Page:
10 Facts About Nirvana’s ‘Bleach’ Only Superfans Would Know
Nirvana are often cited as the band that ignited "grunge" with their 1991 album Nevermind. This wasn't their first album, however —their debut, Bleach, was released two years earlier on June 15.
Just as Bleach isn't home to their more iconic songs such as "Smells Like Teen Spirit" and "In Bloom," the lineup behind the album wasn't the one they're most associated with either. Before Dave Grohl, Kurt Cobain and Krist Novoselic mostly worked with drummer Chad Channing on the album.
To commemorate the album's 34th anniversary, here are 10 other facts you may not know about Nirvana's Bleach.
1. Sub Pop had only asked for an EP.
Nirvana's first-ever single was a cover of a song called "Love Buzz" by a Dutch band called Shocking Blue. Sub Pop released the single in 1988, and asked for an EP from the band to follow. However, they were ready to put out a full album. A slightly different version of "Love Buzz" appeared on the album.
2. Cobain said Sub Pop was pushing the "grunge sound."
According to Michael Azerrad's Come As You Are: The Story of Nirvana, Cobain said Sub Pop was really pushing the Seattle grunge sound. He felt pressure to adhere to it, so he scrapped any poppy song ideas he had.
3. Thus, the lyrics sounded angry.
Cobain told Spin in 1993 that he "didn't give a flying fuck what the lyrics were about" when he wrote the songs for Bleach, which he did while he was "pissed off" the night before they started recording. "Let's just scream negative lyrics, and as long as they're not sexist and don't get too embarrassing it'll be okay," he explained further. "I don't hold any of those lyrics dear to me."
He also told Sounds Magazine that a lot of the lyrics on the album were inspired by his life in Aberdeen, Wash.
4. An AIDS Prevention poster inspired the name.
Bleach's working title was originally Too Many Humans. Cobain changed it when he saw a poster for AIDS prevention in San Francisco, which advised heroin users to bleach their needles prior to inserting them.
5. "Big Long Now" was originally supposed to be on it.
The track "Big Long Now," which was released on their 1992 compilation album Incesticide, was originally written and recorded for Bleach. Cobain, however, didn't want another "slow heavy" song on the album, as mentioned in Gillian G. Gaar's Verse Chorus Verse: The Recording History of Nirvana.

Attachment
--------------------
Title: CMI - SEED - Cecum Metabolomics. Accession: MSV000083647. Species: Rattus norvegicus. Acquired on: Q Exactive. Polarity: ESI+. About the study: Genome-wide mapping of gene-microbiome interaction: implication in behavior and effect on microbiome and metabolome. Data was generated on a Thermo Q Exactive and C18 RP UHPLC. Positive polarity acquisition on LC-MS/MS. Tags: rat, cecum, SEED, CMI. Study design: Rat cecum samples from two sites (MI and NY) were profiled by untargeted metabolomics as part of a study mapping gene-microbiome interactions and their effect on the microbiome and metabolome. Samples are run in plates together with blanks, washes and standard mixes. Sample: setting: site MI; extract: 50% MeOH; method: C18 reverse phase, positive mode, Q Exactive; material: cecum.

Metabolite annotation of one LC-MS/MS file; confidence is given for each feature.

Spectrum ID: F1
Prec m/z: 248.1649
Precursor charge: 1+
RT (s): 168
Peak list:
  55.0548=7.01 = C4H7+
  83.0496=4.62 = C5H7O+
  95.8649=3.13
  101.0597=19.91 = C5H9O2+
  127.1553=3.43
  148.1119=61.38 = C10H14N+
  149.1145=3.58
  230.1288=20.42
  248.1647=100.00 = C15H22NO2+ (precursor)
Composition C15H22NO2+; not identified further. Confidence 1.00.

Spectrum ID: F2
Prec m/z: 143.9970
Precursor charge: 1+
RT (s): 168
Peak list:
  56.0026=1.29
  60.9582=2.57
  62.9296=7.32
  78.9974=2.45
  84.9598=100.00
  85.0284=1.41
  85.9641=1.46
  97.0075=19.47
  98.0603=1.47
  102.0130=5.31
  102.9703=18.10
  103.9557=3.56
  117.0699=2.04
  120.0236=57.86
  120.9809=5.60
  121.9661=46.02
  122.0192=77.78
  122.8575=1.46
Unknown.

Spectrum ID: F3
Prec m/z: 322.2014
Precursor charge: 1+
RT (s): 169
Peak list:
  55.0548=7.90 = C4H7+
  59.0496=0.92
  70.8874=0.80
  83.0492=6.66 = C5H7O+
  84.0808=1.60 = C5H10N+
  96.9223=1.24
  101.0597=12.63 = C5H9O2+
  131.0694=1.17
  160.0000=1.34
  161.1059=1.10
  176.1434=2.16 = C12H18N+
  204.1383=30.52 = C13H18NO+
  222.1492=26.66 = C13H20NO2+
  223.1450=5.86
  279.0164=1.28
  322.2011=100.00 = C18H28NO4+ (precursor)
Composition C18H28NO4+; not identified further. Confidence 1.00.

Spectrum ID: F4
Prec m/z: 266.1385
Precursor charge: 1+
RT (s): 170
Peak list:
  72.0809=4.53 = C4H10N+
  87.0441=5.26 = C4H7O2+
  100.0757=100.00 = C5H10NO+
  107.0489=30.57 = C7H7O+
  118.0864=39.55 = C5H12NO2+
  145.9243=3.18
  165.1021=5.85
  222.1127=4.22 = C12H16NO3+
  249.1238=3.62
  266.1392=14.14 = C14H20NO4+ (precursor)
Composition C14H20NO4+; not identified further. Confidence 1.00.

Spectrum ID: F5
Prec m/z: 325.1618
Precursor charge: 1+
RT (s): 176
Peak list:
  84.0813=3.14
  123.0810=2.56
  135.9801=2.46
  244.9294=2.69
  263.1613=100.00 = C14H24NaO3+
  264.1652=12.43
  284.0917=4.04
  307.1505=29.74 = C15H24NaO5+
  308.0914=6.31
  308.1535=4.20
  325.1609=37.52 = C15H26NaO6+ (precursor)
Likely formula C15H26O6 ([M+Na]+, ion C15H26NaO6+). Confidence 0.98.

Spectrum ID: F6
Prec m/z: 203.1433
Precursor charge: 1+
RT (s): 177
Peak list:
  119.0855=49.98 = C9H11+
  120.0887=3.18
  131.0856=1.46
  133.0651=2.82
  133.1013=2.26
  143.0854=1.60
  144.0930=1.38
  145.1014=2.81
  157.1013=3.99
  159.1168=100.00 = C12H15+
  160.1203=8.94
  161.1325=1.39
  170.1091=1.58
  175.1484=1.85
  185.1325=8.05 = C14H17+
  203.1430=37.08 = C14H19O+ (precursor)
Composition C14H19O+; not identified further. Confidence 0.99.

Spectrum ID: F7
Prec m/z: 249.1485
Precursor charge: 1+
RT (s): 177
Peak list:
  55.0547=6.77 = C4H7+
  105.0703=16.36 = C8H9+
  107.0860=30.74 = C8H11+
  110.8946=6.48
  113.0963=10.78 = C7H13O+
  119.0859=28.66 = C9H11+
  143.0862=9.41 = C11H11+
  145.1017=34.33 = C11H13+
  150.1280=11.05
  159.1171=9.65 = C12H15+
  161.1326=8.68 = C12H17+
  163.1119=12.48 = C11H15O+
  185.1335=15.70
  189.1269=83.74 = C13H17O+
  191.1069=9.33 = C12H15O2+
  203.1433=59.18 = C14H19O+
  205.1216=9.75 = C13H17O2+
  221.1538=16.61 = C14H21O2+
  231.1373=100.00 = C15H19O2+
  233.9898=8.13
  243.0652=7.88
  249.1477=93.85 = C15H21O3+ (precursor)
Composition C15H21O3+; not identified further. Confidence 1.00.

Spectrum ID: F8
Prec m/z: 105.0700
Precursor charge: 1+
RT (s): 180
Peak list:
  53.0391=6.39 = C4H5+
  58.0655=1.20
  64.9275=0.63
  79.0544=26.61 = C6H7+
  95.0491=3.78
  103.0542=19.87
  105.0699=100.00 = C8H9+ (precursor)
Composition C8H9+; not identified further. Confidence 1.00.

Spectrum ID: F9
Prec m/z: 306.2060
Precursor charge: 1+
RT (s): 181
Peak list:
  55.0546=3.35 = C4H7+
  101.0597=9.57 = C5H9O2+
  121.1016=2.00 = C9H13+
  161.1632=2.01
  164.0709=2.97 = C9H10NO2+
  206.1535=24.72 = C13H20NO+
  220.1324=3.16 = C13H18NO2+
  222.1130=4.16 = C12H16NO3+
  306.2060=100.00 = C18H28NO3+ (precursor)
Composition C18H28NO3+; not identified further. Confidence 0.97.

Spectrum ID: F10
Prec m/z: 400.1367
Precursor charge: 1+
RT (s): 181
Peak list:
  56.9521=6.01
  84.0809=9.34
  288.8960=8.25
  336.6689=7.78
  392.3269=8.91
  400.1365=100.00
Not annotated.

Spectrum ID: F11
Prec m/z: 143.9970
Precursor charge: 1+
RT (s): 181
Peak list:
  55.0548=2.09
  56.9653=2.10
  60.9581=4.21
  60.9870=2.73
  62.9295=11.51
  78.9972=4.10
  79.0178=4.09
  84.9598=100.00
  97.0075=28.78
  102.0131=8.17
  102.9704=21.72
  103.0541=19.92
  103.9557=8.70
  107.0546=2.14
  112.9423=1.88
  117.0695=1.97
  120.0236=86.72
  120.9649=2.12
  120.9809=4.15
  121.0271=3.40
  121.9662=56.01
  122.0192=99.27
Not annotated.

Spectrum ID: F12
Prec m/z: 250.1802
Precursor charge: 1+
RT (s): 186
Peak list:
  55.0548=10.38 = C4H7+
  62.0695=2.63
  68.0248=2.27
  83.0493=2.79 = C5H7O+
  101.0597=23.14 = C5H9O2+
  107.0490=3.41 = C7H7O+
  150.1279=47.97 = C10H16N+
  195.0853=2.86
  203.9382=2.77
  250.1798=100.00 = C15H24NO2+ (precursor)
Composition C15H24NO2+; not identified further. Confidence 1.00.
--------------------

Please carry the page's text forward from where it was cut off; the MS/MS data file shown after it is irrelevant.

6. A surprising combination of artists partly influenced its sound.
Before the group even began recording Bleach, they had a tape they often listened to together in their van — one side had the Smithereens, the other had Celtic Frost. "That tape was always getting played, turned over and over again. I think back now and go, ‘Yeah, maybe that was an influence,'" Novoselic told Rolling Stone in 2001.
7. Several drummers played on it.
Though Grohl is primarily known as Nirvana's drummer, he didn't join the group until 1990. They had the Melvins drummer Dale Crover play on three of the album's songs initially — "Floyd the Barber," "Paper Cuts," and "Downer." When they hired Channing on drums instead, they intended to re-record the songs with him playing, but ultimately decided to remix Crover's versions instead. Therefore, Crover and Channing are both credited as having played drums on Bleach.
8. Jason Everman funded it.
A guitarist named Jason Everman was a fan of Nirvana's demo tape, and paid the $606.17 in recording time spent on Bleach that producer Jack Endino billed the band for. Nirvana ended up recruiting Everman as their second guitarist, gave him credits on the album and featured him on the cover — though he didn't actually work on the album with the band at all.
"We just wanted to make him feel at home in the band," Novoselic said, as noted in Azerrad's book. After Everman left Nirvana, he briefly joined Soundgarden on bass.
9. The font used accidentally became their band logo.
A photo of Cobain, Novoselic, Channing and Everman performing was taken at the Reko/Muse Art Gallery in Olympia, Wash. by Cobain's girlfriend at the time, Tracy Marander. Graphic designer Lisa Orth made the photo look inverted for the album's cover. Grant Alden chose the font Onyx for the words on the cover, and that ended up being the font used in the band's iconic logo.
10. It's Sub Pop's best-selling record of all time.
Prior to the release of 1991's Nevermind, Bleach had only sold 40,000 copies in the U.S. and had not charted. Geffen Records decided to put out an international re-release of Bleach after seeing the success of its follow-up, and it peaked at No. 89 on the Billboard 200. At 1.9 million copies sold as of today, Bleach is Sub Pop's best-selling album of all time.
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